Today at work I implemented Parallel Testing to one of our projects. Perfect timing as we also just recently upgraded to Laravel 8 (coming from Laravel 7). I was certain that Parallel Testing is available in Laravel 8 as I followed the development of this feature since the beginning of this year. However, after installing `brianium/paratest` package to our app and running the command `php artisan test --parallel` I encountered this error: ![Parallel Testing Error: Requires Laravel 9]( This got me confused, so I checked the Laravel 8 documentation for Parallel Testing and it was there. []( However, this doesn't solve the issue as nothing in the documentation mentions this error. So I decided to dig a bit further. And as it turns out, Parallel Testing was originally created for Laravel 9 and then backported to Laravel 8. Due to this, earlier versions of `nunomaduro/collision` package (5.0, 5.1, 5.2 - which what I was using at the time) had a restriction to only use `--parallel` option on Laravel 9, but version 5.3 removed that restriction. [This link shows comparison of collison version 5.2 to 5.3.]( Checkout line 74 of `src/Adapters/Laravel/Commands/TestCommand.php` file for the removal of restriction. So I promptly updated `nunomaduro/collision` to `^5.3` on my project and fixed the issue. While at it I also took the liberty of creating a [pull request to laravel documentation]( so that this issue is properly documented and other developers don't waste their time in the future. Peace!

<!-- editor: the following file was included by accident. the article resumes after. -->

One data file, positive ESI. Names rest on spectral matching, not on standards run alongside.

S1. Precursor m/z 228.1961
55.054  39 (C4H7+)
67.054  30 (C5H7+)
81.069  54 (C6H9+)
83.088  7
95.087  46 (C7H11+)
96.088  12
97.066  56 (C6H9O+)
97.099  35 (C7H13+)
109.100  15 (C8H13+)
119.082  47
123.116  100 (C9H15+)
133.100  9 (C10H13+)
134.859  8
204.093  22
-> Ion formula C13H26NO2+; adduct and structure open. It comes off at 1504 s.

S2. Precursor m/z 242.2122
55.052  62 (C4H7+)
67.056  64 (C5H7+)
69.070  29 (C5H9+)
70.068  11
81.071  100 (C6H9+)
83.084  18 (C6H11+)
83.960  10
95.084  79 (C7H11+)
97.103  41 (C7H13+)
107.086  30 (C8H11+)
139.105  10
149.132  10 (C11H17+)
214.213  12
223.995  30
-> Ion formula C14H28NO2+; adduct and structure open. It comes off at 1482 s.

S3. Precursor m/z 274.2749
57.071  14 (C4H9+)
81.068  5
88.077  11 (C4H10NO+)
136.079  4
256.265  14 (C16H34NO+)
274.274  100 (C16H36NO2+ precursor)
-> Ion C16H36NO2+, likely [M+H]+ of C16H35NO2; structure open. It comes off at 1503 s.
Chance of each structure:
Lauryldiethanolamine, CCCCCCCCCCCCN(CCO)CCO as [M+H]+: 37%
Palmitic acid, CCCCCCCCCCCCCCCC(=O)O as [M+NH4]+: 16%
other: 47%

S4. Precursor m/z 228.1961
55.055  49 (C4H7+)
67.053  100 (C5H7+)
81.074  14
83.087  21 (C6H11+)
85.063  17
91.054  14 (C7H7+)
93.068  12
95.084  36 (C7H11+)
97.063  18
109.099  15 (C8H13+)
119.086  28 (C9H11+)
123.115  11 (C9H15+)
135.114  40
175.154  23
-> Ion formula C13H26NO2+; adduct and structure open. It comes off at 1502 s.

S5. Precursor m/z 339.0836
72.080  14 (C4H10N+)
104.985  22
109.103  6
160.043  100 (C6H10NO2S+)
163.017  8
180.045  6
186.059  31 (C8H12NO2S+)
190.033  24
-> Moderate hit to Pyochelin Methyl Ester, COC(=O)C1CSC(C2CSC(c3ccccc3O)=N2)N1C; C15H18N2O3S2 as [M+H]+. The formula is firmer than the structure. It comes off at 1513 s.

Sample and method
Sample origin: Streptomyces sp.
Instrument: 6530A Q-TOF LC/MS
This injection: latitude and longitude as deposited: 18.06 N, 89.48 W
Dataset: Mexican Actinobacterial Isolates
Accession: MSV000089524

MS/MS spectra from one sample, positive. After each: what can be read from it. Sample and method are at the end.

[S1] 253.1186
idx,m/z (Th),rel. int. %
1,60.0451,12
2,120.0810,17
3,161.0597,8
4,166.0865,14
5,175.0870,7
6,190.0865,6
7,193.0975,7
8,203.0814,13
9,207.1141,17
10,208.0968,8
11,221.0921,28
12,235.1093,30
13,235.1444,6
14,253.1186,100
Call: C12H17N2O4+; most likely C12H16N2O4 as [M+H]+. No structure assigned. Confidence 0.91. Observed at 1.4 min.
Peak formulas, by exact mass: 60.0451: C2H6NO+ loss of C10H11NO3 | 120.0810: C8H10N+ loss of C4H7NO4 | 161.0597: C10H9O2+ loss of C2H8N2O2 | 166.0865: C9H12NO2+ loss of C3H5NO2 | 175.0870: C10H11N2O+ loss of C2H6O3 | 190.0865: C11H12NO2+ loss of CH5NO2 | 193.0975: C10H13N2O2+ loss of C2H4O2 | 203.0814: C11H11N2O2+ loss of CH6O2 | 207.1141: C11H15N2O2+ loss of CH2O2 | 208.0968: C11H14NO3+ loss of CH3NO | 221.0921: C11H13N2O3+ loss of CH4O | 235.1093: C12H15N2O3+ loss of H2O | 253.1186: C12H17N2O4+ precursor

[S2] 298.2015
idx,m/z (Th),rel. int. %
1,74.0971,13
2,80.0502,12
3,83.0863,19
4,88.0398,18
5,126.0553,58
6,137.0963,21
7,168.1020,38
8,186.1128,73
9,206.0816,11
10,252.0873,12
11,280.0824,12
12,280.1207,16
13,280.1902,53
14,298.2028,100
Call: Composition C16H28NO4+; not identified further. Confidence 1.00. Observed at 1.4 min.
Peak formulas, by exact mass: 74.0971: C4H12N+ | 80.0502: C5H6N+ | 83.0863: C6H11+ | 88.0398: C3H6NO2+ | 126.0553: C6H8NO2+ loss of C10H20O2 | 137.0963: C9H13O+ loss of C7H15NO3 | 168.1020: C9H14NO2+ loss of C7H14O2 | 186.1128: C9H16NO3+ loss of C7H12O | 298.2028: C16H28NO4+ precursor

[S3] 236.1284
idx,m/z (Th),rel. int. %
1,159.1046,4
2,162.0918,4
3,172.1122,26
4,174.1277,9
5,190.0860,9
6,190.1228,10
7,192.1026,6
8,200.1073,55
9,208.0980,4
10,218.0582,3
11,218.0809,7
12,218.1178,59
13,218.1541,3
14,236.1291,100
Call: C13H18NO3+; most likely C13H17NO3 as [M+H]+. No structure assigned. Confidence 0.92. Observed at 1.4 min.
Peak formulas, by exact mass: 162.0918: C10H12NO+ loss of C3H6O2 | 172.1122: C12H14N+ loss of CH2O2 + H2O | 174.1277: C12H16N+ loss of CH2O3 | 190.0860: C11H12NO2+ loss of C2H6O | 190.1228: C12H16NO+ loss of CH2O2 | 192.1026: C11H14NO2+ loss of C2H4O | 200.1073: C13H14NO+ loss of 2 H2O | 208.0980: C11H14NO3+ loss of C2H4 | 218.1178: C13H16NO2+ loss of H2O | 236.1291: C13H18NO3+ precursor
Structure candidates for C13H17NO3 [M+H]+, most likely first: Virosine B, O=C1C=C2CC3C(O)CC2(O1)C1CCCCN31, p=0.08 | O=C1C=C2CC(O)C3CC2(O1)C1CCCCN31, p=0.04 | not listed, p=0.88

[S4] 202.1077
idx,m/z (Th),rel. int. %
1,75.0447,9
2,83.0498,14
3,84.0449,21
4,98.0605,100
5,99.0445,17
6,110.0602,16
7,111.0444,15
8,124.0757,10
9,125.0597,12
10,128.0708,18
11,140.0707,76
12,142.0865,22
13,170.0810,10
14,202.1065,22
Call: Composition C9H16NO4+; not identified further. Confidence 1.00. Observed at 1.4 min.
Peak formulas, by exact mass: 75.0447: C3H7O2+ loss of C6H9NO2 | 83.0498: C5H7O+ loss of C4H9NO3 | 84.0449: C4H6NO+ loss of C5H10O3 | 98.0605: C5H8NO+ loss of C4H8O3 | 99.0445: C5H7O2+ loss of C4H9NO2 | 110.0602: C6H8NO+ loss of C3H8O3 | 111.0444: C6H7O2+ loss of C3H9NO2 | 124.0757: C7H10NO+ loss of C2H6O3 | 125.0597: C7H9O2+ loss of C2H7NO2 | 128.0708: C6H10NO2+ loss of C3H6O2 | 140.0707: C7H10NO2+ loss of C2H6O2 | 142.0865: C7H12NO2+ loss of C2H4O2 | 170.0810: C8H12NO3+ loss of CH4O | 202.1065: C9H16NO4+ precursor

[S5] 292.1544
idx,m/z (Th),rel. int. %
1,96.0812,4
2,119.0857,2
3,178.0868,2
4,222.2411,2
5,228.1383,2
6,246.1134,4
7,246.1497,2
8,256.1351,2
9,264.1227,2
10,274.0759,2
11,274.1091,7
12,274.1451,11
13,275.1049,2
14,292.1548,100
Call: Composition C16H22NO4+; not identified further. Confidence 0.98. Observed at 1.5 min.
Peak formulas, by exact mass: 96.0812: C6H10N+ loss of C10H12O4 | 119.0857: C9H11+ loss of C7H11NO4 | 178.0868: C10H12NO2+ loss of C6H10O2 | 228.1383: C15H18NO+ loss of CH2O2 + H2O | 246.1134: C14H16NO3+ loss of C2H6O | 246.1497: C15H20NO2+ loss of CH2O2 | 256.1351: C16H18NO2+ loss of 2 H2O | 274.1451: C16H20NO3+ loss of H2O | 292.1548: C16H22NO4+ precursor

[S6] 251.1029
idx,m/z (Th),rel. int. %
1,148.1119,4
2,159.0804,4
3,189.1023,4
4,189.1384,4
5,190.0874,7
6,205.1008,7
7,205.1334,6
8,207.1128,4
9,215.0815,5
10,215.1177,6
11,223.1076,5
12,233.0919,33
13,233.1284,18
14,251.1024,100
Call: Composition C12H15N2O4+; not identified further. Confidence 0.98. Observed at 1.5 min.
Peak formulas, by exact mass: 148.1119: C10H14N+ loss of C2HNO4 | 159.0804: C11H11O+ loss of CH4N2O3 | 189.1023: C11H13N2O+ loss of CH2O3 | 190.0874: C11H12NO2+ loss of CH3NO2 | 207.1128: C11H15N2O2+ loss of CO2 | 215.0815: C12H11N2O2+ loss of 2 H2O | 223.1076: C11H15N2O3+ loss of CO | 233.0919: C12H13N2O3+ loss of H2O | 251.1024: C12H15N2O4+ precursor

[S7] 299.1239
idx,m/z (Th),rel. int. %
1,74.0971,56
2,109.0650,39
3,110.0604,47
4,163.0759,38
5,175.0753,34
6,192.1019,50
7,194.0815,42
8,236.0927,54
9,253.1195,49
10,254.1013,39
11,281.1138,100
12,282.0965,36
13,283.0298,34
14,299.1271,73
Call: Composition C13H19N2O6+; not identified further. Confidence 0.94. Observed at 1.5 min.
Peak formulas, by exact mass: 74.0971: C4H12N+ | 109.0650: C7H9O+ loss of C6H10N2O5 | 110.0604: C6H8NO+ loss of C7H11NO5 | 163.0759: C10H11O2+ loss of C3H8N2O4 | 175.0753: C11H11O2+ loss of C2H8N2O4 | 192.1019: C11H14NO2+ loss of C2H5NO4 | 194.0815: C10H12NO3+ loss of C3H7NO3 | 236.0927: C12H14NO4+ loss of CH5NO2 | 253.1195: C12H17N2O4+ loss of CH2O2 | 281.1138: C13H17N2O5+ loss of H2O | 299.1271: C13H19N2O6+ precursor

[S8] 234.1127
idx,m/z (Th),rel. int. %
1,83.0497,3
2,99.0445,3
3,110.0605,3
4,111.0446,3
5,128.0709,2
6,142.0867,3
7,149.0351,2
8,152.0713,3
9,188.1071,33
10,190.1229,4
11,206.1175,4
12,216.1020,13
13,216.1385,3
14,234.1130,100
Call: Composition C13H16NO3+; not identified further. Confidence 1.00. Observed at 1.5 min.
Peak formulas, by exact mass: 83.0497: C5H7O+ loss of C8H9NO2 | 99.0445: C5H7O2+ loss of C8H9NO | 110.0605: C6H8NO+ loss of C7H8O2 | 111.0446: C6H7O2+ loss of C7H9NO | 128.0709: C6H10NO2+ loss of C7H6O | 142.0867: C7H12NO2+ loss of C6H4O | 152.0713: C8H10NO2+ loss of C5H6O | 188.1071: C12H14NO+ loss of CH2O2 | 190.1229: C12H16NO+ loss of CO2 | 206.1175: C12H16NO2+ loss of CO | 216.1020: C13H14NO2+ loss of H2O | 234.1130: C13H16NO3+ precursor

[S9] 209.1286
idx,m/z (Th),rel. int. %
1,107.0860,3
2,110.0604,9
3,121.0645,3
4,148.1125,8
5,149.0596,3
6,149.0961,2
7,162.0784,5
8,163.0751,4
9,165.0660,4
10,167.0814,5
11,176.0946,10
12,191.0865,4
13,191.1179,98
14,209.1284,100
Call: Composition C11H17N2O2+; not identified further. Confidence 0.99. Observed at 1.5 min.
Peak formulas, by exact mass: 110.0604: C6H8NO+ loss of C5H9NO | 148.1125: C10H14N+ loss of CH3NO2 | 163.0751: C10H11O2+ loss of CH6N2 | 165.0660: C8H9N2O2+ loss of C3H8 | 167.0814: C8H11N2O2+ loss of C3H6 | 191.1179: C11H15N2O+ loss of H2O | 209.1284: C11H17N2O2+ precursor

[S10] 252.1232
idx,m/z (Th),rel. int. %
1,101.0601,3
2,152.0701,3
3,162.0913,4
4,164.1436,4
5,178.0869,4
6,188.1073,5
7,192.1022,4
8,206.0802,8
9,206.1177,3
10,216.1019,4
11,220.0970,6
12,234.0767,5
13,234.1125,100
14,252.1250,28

Laravel team has recently announced that they are moving from a 6 month major release cycle to 12 month major release cycle. This is due to many users feeling that versions were being released frequently since adopting the *"semantic versioning"* standard even though the cycle speed stayed the same. And because of this decision, the team decided to backport parallel testing to Laravel 8, which was supposed to be a major feature of the Laravel 9 release. Developers like us can now enjoy the benefits of faster running tests as of Laravel 8.25! We can read the full announcement here: [Laravel: New Release Schedule]( Here's a preview of tests in one of my major projects before and after implementing parallel test. ![]( As you can see, that's about 50% increase in time it took to complete the entire test suite and more than 80% reduction on memory usage. I don't know about you but that is insane! You can read full details of the new feature here [Laravel: Parallel Testing Is Now Available](


I recently updated my dev machine (Macbook Pro) to macOS Big Sur version 11.1. After upgrading, I encountered this error after running `npm run dev` on one of my projects. ![]( Here's a quick fix that worked for me.. Make sure you are using the LTS version of node. You can get it from []( (version 14.15.4 as of this writing). Run `npm rebuild node-sass --force` command. And you should be good to go!